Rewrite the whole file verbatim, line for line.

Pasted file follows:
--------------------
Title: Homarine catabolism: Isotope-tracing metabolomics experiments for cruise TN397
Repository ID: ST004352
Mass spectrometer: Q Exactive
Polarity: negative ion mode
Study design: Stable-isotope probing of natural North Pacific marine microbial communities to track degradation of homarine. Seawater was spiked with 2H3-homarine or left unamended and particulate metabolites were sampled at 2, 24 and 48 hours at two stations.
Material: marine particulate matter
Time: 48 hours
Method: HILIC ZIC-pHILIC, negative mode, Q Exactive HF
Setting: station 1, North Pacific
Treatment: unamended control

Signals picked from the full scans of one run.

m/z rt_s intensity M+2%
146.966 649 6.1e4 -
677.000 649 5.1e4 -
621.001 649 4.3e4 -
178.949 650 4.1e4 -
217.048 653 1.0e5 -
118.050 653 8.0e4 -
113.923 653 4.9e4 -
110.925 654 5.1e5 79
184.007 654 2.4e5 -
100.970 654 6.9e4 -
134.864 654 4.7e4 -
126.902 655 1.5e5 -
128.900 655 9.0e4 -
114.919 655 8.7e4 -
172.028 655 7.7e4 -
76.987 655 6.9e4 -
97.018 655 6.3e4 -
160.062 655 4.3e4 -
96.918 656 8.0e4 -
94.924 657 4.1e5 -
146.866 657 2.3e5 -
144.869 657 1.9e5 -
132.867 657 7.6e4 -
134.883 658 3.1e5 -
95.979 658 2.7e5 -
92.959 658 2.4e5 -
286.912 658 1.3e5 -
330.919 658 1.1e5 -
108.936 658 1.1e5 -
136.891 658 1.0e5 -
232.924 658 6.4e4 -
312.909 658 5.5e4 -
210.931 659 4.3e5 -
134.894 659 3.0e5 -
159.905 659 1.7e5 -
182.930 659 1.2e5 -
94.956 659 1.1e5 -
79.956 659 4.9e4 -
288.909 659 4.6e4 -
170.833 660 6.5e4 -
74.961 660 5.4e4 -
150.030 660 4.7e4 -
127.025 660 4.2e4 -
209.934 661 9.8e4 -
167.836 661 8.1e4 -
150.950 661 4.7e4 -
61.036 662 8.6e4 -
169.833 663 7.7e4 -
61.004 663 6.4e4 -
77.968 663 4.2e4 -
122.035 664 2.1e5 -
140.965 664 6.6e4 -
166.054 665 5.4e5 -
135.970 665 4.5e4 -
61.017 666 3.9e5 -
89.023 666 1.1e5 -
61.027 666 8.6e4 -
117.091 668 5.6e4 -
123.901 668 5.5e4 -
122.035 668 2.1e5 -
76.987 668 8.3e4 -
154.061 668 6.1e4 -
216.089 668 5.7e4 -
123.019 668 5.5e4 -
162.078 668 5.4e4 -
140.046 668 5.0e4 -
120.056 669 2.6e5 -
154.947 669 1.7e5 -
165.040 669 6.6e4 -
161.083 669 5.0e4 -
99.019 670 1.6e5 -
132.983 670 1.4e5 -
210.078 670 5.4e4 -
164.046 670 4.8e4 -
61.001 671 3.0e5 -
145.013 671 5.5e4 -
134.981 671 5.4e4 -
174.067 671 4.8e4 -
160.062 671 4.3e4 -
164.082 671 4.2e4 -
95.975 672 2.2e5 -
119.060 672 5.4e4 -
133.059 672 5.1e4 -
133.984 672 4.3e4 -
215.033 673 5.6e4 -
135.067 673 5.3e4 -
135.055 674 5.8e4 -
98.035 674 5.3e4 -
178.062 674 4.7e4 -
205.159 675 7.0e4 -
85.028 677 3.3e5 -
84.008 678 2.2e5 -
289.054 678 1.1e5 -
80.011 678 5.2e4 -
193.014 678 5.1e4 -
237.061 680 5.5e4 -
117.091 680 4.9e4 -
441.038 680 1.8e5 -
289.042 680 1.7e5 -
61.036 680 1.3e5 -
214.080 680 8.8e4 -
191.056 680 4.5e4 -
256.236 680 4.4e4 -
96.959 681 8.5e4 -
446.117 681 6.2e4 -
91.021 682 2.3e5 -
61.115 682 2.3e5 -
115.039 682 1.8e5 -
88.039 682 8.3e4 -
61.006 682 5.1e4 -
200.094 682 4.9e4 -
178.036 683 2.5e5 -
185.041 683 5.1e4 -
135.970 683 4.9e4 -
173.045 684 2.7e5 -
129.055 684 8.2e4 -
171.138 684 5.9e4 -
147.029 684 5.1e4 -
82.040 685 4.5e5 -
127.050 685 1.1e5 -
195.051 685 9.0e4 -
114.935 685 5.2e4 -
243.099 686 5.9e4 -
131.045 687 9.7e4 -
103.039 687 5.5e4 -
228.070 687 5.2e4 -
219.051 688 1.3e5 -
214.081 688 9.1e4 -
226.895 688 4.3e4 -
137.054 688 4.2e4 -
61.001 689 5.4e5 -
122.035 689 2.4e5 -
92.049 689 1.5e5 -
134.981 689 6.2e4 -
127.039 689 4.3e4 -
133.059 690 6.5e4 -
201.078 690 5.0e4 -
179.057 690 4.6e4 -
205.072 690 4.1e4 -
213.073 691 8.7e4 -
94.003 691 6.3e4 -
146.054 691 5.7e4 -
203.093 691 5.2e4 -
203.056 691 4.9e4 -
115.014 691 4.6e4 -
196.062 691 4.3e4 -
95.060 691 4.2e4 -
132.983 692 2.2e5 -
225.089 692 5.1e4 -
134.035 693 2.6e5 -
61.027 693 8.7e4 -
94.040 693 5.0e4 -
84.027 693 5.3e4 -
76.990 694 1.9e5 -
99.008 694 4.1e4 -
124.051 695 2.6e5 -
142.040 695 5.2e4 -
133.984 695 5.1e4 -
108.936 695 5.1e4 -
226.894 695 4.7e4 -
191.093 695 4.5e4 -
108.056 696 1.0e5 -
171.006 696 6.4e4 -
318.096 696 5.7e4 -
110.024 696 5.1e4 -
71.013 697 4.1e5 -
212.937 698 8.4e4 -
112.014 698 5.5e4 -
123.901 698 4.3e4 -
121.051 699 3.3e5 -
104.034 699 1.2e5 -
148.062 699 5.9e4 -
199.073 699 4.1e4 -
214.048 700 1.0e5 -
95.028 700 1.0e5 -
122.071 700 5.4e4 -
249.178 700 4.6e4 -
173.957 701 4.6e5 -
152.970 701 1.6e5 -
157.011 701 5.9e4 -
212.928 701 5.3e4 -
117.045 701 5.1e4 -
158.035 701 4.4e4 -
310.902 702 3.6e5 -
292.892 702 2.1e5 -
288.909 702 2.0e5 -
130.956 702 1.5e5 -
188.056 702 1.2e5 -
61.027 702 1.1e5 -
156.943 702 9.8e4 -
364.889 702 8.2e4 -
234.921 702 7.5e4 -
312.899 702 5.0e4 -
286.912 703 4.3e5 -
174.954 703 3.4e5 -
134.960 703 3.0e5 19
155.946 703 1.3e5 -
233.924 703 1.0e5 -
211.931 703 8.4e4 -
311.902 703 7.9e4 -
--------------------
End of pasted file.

Title: Homarine catabolism: Isotope-tracing metabolomics experiments for cruise TN397
Repository ID: ST004352
Mass spectrometer: Q Exactive
Polarity: negative ion mode
Study design: Stable-isotope probing of natural North Pacific marine microbial communities to track degradation of homarine. Seawater was spiked with 2H3-homarine or left unamended and particulate metabolites were sampled at 2, 24 and 48 hours at two stations.
Material: marine particulate matter
Time: 48 hours
Method: HILIC ZIC-pHILIC, negative mode, Q Exactive HF
Setting: station 1, North Pacific
Treatment: unamended control

Signals picked from the full scans of one run.

m/z rt_s intensity M+2%
146.966 649 6.1e4 -
677.000 649 5.1e4 -
621.001 649 4.3e4 -
178.949 650 4.1e4 -
217.048 653 1.0e5 -
118.050 653 8.0e4 -
113.923 653 4.9e4 -
110.925 654 5.1e5 79
184.007 654 2.4e5 -
100.970 654 6.9e4 -
134.864 654 4.7e4 -
126.902 655 1.5e5 -
128.900 655 9.0e4 -
114.919 655 8.7e4 -
172.028 655 7.7e4 -
76.987 655 6.9e4 -
97.018 655 6.3e4 -
160.062 655 4.3e4 -
96.918 656 8.0e4 -
94.924 657 4.1e5 -
146.866 657 2.3e5 -
144.869 657 1.9e5 -
132.867 657 7.6e4 -
134.883 658 3.1e5 -
95.979 658 2.7e5 -
92.959 658 2.4e5 -
286.912 658 1.3e5 -
330.919 658 1.1e5 -
108.936 658 1.1e5 -
136.891 658 1.0e5 -
232.924 658 6.4e4 -
312.909 658 5.5e4 -
210.931 659 4.3e5 -
134.894 659 3.0e5 -
159.905 659 1.7e5 -
182.930 659 1.2e5 -
94.956 659 1.1e5 -
79.956 659 4.9e4 -
288.909 659 4.6e4 -
170.833 660 6.5e4 -
74.961 660 5.4e4 -
150.030 660 4.7e4 -
127.025 660 4.2e4 -
209.934 661 9.8e4 -
167.836 661 8.1e4 -
150.950 661 4.7e4 -
61.036 662 8.6e4 -
169.833 663 7.7e4 -
61.004 663 6.4e4 -
77.968 663 4.2e4 -
122.035 664 2.1e5 -
140.965 664 6.6e4 -
166.054 665 5.4e5 -
135.970 665 4.5e4 -
61.017 666 3.9e5 -
89.023 666 1.1e5 -
61.027 666 8.6e4 -
117.091 668 5.6e4 -
123.901 668 5.5e4 -
122.035 668 2.1e5 -
76.987 668 8.3e4 -
154.061 668 6.1e4 -
216.089 668 5.7e4 -
123.019 668 5.5e4 -
162.078 668 5.4e4 -
140.046 668 5.0e4 -
120.056 669 2.6e5 -
154.947 669 1.7e5 -
165.040 669 6.6e4 -
161.083 669 5.0e4 -
99.019 670 1.6e5 -
132.983 670 1.4e5 -
210.078 670 5.4e4 -
164.046 670 4.8e4 -
61.001 671 3.0e5 -
145.013 671 5.5e4 -
134.981 671 5.4e4 -
174.067 671 4.8e4 -
160.062 671 4.3e4 -
164.082 671 4.2e4 -
95.975 672 2.2e5 -
119.060 672 5.4e4 -
133.059 672 5.1e4 -
133.984 672 4.3e4 -
215.033 673 5.6e4 -
135.067 673 5.3e4 -
135.055 674 5.8e4 -
98.035 674 5.3e4 -
178.062 674 4.7e4 -
205.159 675 7.0e4 -
85.028 677 3.3e5 -
84.008 678 2.2e5 -
289.054 678 1.1e5 -
80.011 678 5.2e4 -
193.014 678 5.1e4 -
237.061 680 5.5e4 -
117.091 680 4.9e4 -
441.038 680 1.8e5 -
289.042 680 1.7e5 -
61.036 680 1.3e5 -
214.080 680 8.8e4 -
191.056 680 4.5e4 -
256.236 680 4.4e4 -
96.959 681 8.5e4 -
446.117 681 6.2e4 -
91.021 682 2.3e5 -
61.115 682 2.3e5 -
115.039 682 1.8e5 -
88.039 682 8.3e4 -
61.006 682 5.1e4 -
200.094 682 4.9e4 -
178.036 683 2.5e5 -
185.041 683 5.1e4 -
135.970 683 4.9e4 -
173.045 684 2.7e5 -
129.055 684 8.2e4 -
171.138 684 5.9e4 -
147.029 684 5.1e4 -
82.040 685 4.5e5 -
127.050 685 1.1e5 -
195.051 685 9.0e4 -
114.935 685 5.2e4 -
243.099 686 5.9e4 -
131.045 687 9.7e4 -
103.039 687 5.5e4 -
228.070 687 5.2e4 -
219.051 688 1.3e5 -
214.081 688 9.1e4 -
226.895 688 4.3e4 -
137.054 688 4.2e4 -
61.001 689 5.4e5 -
122.035 689 2.4e5 -
92.049 689 1.5e5 -
134.981 689 6.2e4 -
127.039 689 4.3e4 -
133.059 690 6.5e4 -
201.078 690 5.0e4 -
179.057 690 4.6e4 -
205.072 690 4.1e4 -
213.073 691 8.7e4 -
94.003 691 6.3e4 -
146.054 691 5.7e4 -
203.093 691 5.2e4 -
203.056 691 4.9e4 -
115.014 691 4.6e4 -
196.062 691 4.3e4 -
95.060 691 4.2e4 -
132.983 692 2.2e5 -
225.089 692 5.1e4 -
134.035 693 2.6e5 -
61.027 693 8.7e4 -
94.040 693 5.0e4 -
84.027 693 5.3e4 -
76.990 694 1.9e5 -
99.008 694 4.1e4 -
124.051 695 2.6e5 -
142.040 695 5.2e4 -
133.984 695 5.1e4 -
108.936 695 5.1e4 -
226.894 695 4.7e4 -
191.093 695 4.5e4 -
108.056 696 1.0e5 -
171.006 696 6.4e4 -
318.096 696 5.7e4 -
110.024 696 5.1e4 -
71.013 697 4.1e5 -
212.937 698 8.4e4 -
112.014 698 5.5e4 -
123.901 698 4.3e4 -
121.051 699 3.3e5 -
104.034 699 1.2e5 -
148.062 699 5.9e4 -
199.073 699 4.1e4 -
214.048 700 1.0e5 -
95.028 700 1.0e5 -
122.071 700 5.4e4 -
249.178 700 4.6e4 -
173.957 701 4.6e5 -
152.970 701 1.6e5 -
157.011 701 5.9e4 -
212.928 701 5.3e4 -
117.045 701 5.1e4 -
158.035 701 4.4e4 -
310.902 702 3.6e5 -
292.892 702 2.1e5 -
288.909 702 2.0e5 -
130.956 702 1.5e5 -
188.056 702 1.2e5 -
61.027 702 1.1e5 -
156.943 702 9.8e4 -
364.889 702 8.2e4 -
234.921 702 7.5e4 -
312.899 702 5.0e4 -
286.912 703 4.3e5 -
174.954 703 3.4e5 -
134.960 703 3.0e5 19
155.946 703 1.3e5 -
233.924 703 1.0e5 -
211.931 703 8.4e4 -
311.902 703 7.9e4 -